This has to be the world’s stupidest publishing idea

A friend pointed me to this the other day. Someone’s come up with a way for print to compete with e-books.

“Hmmn…books. New fangled rubbish. They’ll never replace scrolls, you know”.

How? According to the report, they print the book in disappearing ink. Apparently that will FORCE the customer to read it quickly before their purchase becomes a worthless paperweight.

We have a saying about that in New Zealand. Yeah, right.

To me this is like bath towels for goldfish. For some of us, the pleasure of books includes having that tower unread by the bedside – in anticipation. To be savoured. Not gobbled down before it disappears.

Personally I think e-book and print publishing are both ways of the future. Together. Each has their own strengths. And one advantage a book has over any e-product, just now, is permanence. Books printed on acid-free paper last for centuries, if they’re properly stored. Dye-process DVD’s, magnetic media and silicon storage – well, the jury’s out, but signs are they’re only good for years or decades. In fact, the physics indicate that the denser your storage, the faster it decays (I just LURRRVE that Second Law of Thermodynamics). Then there’s that niggly issue of software to interpret the data.

Archivists have already learned the hard way that keeping computer data is a race against decaying media and changing standards. So we’ve already got ‘disappearing e-books’, if we’re not careful. Lost software can be fixed with talent and money. And science may offer answers to the storage physics as time goes on – but not just now (and you can’t beat thermodynamics, not ever  – only hold it off locally with even more energy.) As for deliberately printing a book in disappearing ink? That’s just dumb. What do you think?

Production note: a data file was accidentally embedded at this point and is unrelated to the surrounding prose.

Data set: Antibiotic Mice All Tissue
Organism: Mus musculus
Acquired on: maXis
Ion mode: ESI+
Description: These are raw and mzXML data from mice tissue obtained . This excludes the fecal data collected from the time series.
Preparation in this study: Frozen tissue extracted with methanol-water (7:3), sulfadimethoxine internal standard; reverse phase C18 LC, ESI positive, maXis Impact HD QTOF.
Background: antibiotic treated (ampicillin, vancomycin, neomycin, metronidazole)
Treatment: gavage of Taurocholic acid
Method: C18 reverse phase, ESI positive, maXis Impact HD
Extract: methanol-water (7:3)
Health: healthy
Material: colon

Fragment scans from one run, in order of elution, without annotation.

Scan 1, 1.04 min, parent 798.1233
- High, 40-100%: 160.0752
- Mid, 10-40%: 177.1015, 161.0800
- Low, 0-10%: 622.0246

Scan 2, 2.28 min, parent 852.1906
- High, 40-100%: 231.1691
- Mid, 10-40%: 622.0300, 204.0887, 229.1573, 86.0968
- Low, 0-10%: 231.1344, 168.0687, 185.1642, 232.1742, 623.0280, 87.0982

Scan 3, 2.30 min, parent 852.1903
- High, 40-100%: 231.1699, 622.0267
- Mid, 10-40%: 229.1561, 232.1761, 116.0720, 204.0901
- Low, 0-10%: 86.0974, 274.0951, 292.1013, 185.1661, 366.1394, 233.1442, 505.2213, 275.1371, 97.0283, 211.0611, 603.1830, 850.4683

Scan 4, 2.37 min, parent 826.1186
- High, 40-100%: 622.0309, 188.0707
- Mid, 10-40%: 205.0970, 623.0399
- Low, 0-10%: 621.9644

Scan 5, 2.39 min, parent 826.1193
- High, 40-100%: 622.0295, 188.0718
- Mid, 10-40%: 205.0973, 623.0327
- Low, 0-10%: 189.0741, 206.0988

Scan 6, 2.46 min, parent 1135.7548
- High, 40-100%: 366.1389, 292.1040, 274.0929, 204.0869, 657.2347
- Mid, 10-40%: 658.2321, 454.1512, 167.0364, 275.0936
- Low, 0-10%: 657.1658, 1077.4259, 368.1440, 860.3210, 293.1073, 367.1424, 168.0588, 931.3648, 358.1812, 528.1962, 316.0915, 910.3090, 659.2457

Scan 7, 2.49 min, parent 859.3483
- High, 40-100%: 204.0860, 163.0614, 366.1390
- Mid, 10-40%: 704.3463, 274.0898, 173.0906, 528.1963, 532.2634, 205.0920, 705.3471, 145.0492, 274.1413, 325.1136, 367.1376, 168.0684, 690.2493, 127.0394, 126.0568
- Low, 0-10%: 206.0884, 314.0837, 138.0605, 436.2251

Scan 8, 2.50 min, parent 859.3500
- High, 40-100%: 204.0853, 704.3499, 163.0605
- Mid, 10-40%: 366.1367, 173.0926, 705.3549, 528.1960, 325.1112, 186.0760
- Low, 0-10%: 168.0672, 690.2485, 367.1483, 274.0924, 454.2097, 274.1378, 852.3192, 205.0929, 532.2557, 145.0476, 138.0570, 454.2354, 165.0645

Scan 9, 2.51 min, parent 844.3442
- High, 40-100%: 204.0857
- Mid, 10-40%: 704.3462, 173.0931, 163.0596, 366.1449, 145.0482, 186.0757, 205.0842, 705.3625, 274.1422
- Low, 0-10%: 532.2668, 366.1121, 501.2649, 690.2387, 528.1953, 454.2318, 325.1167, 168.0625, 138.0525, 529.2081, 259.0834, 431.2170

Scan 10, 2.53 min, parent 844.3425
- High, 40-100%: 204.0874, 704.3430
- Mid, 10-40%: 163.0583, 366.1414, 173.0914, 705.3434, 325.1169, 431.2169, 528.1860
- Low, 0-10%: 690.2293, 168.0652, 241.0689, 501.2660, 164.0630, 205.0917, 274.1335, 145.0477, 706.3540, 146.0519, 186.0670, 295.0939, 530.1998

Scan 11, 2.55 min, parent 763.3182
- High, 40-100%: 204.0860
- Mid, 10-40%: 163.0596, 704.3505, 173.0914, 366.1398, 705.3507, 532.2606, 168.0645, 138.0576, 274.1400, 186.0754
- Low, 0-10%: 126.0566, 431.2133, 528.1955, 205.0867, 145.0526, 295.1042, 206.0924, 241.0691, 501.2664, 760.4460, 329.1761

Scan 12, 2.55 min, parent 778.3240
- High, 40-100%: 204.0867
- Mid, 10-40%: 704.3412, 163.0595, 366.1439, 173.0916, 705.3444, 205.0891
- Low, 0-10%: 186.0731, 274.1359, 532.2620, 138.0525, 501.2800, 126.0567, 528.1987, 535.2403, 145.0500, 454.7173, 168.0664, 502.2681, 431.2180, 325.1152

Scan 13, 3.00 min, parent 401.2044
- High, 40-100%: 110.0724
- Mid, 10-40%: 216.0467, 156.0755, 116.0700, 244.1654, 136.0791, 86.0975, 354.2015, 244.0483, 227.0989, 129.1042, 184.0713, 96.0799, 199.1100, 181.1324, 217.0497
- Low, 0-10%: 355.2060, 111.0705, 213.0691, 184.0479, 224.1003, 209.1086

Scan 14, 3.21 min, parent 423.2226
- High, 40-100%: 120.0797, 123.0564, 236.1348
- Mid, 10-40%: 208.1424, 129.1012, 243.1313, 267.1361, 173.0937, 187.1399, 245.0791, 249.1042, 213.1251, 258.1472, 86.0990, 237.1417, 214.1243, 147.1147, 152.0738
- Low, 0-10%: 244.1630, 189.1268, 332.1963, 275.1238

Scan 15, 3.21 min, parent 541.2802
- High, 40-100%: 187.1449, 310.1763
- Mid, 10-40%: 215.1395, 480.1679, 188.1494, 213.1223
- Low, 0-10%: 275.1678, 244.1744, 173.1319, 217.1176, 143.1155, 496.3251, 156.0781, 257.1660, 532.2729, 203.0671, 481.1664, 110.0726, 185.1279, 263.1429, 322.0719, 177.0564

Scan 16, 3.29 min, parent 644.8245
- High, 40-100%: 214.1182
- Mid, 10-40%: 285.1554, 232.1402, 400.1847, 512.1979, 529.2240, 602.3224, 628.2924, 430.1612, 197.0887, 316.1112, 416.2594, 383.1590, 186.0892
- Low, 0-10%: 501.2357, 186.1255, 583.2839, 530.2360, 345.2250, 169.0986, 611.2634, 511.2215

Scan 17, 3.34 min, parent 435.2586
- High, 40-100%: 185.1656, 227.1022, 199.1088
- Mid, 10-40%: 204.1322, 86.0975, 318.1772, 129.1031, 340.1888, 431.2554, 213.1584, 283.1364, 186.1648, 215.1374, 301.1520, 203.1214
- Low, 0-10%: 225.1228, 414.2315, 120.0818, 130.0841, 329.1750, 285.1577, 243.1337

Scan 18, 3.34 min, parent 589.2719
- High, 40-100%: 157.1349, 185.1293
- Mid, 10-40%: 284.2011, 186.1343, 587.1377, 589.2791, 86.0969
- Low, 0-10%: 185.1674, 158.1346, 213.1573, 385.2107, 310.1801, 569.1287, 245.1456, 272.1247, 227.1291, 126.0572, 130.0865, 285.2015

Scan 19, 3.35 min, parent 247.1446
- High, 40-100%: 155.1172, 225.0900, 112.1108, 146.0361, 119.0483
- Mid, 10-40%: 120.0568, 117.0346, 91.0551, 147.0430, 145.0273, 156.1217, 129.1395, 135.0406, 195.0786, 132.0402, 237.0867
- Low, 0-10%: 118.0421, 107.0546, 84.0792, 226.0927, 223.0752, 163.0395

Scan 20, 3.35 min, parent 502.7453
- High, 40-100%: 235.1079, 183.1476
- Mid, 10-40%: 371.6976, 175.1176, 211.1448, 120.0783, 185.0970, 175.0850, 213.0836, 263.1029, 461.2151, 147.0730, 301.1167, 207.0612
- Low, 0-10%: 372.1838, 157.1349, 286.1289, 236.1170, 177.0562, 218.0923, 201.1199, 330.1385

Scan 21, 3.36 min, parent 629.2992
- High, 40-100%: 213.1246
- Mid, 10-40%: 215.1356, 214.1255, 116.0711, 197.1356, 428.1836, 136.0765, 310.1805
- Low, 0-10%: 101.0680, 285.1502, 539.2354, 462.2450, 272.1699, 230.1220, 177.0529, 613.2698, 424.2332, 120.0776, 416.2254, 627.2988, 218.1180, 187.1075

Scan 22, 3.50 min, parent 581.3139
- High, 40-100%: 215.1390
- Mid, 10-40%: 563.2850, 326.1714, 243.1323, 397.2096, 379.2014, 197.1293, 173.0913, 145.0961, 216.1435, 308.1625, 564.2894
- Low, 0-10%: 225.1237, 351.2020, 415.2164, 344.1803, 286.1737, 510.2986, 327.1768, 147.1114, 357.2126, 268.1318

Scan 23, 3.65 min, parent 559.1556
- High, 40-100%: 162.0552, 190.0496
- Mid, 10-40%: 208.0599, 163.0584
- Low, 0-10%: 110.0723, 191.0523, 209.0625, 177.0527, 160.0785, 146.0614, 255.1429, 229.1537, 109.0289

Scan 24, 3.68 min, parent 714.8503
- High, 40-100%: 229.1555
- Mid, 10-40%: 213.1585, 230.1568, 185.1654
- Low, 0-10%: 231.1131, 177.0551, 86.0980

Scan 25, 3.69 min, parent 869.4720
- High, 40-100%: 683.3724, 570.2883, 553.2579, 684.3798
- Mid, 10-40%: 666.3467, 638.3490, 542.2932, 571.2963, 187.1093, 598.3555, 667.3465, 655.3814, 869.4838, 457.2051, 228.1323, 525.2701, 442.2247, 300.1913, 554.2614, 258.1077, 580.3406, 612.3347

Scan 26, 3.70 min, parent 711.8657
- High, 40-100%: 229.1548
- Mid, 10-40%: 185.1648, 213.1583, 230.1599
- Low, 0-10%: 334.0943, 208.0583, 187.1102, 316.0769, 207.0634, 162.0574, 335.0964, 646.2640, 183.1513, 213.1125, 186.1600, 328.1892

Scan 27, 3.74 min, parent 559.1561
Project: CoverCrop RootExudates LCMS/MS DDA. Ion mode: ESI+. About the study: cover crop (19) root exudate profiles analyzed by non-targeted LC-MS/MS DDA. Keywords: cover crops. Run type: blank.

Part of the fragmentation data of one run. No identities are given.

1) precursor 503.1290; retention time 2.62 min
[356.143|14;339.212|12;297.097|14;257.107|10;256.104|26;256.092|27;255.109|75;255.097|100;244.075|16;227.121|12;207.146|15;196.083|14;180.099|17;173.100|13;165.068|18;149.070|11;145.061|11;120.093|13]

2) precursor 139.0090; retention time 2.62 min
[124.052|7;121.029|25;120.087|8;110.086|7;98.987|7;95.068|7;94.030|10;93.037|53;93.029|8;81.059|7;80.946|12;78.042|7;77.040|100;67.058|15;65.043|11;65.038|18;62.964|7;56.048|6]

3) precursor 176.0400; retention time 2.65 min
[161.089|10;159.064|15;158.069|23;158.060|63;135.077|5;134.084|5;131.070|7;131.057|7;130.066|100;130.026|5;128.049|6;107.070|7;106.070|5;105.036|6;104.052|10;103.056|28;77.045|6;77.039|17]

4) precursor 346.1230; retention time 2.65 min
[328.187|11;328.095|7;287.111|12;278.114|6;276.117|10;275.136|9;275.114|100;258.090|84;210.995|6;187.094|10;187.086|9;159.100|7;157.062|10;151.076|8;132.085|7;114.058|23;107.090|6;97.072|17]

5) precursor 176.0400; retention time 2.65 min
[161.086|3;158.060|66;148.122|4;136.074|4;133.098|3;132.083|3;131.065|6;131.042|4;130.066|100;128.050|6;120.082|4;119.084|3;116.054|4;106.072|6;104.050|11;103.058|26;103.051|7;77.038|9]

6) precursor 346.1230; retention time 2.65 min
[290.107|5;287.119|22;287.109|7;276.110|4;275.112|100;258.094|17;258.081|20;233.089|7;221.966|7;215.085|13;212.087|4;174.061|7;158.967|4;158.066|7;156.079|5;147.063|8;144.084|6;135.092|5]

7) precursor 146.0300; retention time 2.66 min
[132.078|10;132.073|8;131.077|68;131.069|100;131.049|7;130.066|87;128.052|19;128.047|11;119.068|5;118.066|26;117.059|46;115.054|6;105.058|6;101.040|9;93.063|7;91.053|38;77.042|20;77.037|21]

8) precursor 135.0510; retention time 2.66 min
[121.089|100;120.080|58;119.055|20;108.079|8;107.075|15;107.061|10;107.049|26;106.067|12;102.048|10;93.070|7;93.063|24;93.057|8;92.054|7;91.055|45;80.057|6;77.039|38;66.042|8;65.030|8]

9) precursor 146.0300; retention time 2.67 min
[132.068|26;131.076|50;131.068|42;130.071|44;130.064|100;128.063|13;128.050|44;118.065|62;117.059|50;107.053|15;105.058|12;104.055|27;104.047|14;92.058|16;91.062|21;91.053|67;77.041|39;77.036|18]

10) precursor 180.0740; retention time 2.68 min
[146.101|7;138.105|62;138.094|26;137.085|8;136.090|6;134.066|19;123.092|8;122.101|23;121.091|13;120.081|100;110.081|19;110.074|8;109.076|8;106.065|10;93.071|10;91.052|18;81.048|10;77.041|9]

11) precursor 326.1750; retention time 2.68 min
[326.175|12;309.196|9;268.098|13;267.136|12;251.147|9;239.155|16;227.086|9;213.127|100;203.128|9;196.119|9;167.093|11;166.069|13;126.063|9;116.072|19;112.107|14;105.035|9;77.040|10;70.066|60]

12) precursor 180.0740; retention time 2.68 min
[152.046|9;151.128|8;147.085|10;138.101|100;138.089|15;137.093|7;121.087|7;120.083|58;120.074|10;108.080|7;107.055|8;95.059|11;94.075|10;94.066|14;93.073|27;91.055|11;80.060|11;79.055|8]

*** Don’t forget – if you want to win a copy of my new book Convicts – published by Penguin and signed by me – check out this contest. Runs until 28 July 2012.***

Copyright © Matthew Wright 2012

13 thoughts on “This has to be the world’s stupidest publishing idea

  1. I have a theory that if we transmit all data to the moon onto a mirror at exactly the right angle to reflect it back to another mirror on Earth which reflects it back and forth to two other mirrors – we can keep that data flow forever! (Not sure how we access the data or what happens if one of the mirrors breaks, but hey, it’s a work in progress!!). 🙂


  2. Double dumb if you ask me. Mills & Boon perhaps (surely no-one reads them twice), but anything else? And what about sharing? Trilogies for example: I buy book one and lend to my daughter, who is impressed and buys all three.


    1. Exactly! I really have no idea what these people were thinking. And what happens if the book takes a few months to be shipped and sold – does it vanish before the customer gets it?


      1. I believe that until the sealed packaging was broken and the pages exposed to air, the degradation of the ink would be arrested. But a similar idea has already been tried with rental DVDs that would essentially degrade to uselessness after a couple of weeks (recalling wildly here) and you’d think the abject failure of THAT brainwave would serve as a signal.

        Recycling those books would be a breeze though. Just make the pages sufficiently soft and absorbent, and once they’re blank…